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Photographer's work puts focus on San Antonio's racial issues

The Alamo City could be a vote away from the designation of a city where racial inequity is critical.

SAN ANTONIO — Linda Rukavina is a photographer in Boerne who wanted to document the Black experience after the death of George Floyd in Minneapolis shocked a nation. So, she leaned in on friends to share their experiences as a Black person.

“So, we live in Boerne. And Boerne is a predominantly white community,”  Rukavina said. “So, there’s a of people that may not have any interactions or experiences with black people.”

The Hill Country photographer created a social media series with editor Dean Winstead called ‘Being Black in America.’ The interviews were with three women and two men.

Fae, one of the participants, recalled the day she and her friends integrated Sam Houston High School. She said it was the first time skin color stood out in her life.

“It turned into a riot. The white kids were fighting the black kids,” Fae said. “It got so bad that the National Guard had to come in.”

Dazja, a model, shared her story of a message from a man on social media etched in her mind forever. He was of a different race.

“If we were back in the day and I had to choose to leave you outside with the rest of the slaves and bring you inside. I would bring you inside,” She recalled. “Is that a compliment?”

Chris, a military veteran of Italian and Black descent, spoke of experiencing racism before he was born.

“My mother’s grandma actually prayed a rosary for me to die in my mother’s womb,” Chris said. “That is the level of hatred that is just in some people.”

Those stories and more is what the city of San Antonio may call out as a public health crisis if the full council agrees. So far, the city’s Community Health and Equity committee unanimously recommended a resolution with action measure to city council members.

Credit: District 2 Council Office
The city’s Community Health and Equity committee unanimously recommended a resolution with action measures to city council members.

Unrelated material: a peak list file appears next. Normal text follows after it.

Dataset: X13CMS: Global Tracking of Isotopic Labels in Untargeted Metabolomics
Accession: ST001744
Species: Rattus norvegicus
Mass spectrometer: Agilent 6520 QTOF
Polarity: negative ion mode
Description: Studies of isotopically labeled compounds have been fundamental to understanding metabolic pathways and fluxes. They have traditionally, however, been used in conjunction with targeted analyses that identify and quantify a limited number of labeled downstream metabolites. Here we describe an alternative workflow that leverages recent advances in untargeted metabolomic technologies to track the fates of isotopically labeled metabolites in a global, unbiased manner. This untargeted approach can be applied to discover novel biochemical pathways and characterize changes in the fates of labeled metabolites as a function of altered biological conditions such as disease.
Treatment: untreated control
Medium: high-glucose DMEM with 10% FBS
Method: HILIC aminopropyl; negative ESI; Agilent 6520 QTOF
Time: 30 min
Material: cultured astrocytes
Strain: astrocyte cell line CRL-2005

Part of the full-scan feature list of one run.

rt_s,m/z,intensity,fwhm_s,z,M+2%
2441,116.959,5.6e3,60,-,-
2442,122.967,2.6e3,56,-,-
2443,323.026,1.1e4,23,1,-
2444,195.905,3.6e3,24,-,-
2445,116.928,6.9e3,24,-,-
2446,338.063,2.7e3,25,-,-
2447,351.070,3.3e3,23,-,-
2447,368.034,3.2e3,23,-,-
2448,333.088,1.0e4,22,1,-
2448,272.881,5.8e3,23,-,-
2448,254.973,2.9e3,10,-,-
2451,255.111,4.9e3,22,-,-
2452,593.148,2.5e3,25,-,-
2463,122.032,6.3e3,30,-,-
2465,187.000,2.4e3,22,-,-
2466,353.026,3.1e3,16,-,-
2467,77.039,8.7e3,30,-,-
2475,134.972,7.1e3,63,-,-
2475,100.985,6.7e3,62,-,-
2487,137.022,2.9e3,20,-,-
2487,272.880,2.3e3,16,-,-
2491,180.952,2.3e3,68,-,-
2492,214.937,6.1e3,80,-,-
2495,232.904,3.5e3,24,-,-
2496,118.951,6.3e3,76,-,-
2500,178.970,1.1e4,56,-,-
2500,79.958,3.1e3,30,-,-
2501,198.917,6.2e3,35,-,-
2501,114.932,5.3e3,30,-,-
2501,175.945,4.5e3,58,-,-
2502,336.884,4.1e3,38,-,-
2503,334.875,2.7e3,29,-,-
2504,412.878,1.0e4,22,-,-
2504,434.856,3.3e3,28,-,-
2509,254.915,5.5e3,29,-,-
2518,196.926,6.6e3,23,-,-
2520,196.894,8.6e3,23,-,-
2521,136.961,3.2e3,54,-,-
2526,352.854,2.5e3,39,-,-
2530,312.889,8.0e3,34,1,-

“It’s a holistic resolution. It speaks to all of (the) indifferences. All of the hurtful factors,” Councilwoman Jada Andrews-Sullivan said.

The resolution draft outlines the profound quality of life challenges for Blacks and Hispanics, especially housing, education, and income.

The document seeks a public health crisis declaration that historically impacts a significant population of people, presents a long-term health threat and the issue faces sweeping change. If adopted, the city would commit to furthering racial equity through all of its policies, procedures and programs.

City leaders would also support community-based initiatives to educate and shine a light on racial bias. Areas of opportunity in the proposal are healthcare, housing, improving neighborhood planning and economic and workforce development. Reports on equity progress are given biannually.

“It’s not a black thing. It’s not a Hispanic thing. It’s not a Native-American thing,” Sullivan said. “It’s an American thing.”

According to the councilwoman, online comments on the issue further demonstrate the need to address racism from the city hall.

“I used to be one of the most optimistic people that San Antonio was not that city,” She said.

Sullivan did not have a solid figure to implement the resolution’s call to action. She admitted funding might be challenging, with San Antonio facing a $109 million deficit. Fiscal solutions she believes could come in reviewing budget priorities.

Meantime, Rukavina is planning a second round of interviews to help Blacks share their stories of pain.